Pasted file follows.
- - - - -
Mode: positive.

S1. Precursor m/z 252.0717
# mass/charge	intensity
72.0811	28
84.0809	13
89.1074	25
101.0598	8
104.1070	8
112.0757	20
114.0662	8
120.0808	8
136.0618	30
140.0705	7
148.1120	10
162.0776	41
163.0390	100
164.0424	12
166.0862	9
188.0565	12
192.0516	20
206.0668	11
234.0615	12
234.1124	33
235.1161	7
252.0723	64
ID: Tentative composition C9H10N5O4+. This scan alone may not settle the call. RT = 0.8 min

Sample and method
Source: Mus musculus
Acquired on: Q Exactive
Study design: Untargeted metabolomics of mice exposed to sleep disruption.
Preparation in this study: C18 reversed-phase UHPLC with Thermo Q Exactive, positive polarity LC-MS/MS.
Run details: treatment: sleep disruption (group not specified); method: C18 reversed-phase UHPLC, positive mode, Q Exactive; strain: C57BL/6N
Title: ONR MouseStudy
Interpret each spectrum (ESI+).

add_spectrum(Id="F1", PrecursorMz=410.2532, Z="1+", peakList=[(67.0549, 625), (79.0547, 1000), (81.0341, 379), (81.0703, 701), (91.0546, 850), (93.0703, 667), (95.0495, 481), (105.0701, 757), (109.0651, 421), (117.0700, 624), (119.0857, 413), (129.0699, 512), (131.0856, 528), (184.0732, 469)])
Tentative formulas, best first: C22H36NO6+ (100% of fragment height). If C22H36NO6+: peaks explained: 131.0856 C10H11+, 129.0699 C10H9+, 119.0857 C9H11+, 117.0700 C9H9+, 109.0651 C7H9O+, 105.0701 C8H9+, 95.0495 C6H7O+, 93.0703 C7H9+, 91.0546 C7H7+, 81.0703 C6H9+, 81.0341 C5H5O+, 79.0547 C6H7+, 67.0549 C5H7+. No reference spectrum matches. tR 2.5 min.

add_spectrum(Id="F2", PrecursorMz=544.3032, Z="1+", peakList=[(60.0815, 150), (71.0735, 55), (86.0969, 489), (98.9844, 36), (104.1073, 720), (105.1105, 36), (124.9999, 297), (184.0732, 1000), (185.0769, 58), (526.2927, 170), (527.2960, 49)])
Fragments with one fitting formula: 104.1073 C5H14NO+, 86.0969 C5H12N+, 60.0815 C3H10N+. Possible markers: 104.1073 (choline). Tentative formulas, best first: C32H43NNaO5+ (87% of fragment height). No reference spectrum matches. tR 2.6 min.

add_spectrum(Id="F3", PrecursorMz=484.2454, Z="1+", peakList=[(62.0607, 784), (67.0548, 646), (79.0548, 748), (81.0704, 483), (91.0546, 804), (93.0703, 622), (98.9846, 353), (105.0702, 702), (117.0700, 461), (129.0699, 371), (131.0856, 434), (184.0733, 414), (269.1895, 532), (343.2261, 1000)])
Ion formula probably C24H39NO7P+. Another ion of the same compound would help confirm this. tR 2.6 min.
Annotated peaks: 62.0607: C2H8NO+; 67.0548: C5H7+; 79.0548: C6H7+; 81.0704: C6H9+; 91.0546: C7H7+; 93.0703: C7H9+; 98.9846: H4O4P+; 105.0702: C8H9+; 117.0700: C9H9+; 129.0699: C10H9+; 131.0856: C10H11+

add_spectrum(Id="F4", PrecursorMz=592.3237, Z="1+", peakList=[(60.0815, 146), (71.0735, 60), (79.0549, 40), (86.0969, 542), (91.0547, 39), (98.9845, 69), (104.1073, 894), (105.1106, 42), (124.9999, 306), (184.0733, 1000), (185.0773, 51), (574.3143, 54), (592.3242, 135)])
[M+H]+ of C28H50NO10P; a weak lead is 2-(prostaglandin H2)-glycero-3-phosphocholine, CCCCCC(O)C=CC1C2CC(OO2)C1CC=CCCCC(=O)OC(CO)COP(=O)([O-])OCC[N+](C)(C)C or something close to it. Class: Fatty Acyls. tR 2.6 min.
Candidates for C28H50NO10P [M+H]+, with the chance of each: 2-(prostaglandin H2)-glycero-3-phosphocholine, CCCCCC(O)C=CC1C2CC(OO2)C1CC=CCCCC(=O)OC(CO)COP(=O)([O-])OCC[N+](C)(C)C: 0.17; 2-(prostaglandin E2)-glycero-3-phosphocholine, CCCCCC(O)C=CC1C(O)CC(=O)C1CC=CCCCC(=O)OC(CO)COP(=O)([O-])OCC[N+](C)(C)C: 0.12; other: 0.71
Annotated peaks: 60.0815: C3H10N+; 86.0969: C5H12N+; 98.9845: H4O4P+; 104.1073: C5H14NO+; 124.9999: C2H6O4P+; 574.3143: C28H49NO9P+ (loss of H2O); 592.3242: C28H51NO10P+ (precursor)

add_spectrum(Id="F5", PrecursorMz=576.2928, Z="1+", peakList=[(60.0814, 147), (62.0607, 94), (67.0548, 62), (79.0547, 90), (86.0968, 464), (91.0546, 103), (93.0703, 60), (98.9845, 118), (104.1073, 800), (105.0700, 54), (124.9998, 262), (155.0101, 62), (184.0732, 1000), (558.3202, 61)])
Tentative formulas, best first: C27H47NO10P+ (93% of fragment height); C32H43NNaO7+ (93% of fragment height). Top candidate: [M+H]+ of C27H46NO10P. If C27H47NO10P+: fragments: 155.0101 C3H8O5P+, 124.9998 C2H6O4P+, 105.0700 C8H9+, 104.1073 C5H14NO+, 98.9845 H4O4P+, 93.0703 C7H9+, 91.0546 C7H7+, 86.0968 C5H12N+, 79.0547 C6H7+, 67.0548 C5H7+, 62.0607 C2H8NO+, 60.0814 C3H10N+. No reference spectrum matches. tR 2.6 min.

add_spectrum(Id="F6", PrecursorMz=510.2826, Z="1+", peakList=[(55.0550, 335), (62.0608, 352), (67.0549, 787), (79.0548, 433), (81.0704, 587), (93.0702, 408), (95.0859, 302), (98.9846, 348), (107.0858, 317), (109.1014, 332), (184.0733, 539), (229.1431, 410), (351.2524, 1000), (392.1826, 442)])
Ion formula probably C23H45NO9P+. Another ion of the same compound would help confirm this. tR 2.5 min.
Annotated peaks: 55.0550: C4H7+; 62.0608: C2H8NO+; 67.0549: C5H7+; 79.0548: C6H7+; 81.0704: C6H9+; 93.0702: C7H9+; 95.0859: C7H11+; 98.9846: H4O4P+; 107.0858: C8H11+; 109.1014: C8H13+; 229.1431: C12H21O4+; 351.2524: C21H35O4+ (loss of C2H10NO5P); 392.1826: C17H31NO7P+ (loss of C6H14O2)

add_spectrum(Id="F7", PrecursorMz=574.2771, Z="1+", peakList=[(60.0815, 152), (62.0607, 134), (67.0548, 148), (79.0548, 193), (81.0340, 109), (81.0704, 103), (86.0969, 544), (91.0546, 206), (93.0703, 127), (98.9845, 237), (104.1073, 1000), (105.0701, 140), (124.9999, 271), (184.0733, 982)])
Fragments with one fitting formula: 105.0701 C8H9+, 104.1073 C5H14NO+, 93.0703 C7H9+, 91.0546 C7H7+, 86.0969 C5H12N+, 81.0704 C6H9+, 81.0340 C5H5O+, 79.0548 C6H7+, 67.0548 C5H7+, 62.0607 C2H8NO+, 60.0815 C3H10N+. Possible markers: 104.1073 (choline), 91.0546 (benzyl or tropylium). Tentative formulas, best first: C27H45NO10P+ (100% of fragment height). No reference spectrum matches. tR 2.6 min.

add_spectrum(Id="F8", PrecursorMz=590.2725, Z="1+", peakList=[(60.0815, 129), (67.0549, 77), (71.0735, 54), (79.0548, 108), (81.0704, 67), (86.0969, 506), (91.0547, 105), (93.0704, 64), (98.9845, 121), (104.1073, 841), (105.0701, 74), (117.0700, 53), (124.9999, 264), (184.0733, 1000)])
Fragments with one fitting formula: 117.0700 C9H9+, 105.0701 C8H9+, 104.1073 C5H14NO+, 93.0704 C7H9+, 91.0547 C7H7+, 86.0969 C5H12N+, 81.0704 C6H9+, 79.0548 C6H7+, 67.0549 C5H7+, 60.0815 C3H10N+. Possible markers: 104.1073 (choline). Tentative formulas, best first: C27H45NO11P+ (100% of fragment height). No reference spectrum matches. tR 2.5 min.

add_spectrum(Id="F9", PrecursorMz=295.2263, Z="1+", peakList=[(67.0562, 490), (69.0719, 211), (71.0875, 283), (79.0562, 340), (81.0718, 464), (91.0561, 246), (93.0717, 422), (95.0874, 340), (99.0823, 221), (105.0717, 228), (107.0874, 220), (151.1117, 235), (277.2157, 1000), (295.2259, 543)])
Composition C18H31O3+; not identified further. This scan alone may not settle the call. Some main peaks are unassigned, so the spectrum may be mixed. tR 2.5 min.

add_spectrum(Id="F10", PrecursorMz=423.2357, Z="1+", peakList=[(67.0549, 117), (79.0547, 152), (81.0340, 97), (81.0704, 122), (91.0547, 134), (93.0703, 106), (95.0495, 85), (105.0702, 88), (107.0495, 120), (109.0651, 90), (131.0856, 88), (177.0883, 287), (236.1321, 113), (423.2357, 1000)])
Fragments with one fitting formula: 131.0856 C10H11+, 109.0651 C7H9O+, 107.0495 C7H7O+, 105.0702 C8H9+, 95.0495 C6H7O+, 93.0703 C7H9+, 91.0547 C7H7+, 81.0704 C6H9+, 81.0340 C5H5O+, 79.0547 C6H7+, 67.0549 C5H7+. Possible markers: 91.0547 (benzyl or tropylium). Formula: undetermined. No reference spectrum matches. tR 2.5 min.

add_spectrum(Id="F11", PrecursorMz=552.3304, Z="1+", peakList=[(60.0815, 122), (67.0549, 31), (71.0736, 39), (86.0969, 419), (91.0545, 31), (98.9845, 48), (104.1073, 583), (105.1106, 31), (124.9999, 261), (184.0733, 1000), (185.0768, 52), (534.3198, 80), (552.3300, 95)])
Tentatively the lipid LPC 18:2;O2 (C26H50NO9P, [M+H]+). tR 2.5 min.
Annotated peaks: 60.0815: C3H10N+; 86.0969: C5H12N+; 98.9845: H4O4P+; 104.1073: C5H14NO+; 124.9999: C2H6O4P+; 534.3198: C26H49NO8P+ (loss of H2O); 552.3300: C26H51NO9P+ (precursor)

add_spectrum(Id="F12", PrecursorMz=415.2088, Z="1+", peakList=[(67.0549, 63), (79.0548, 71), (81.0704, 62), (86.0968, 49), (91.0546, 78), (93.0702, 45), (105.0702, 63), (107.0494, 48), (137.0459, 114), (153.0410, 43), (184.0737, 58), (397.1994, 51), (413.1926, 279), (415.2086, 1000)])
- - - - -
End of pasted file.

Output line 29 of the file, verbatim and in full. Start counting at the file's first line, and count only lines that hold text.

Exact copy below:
Acquired on: Q Exactive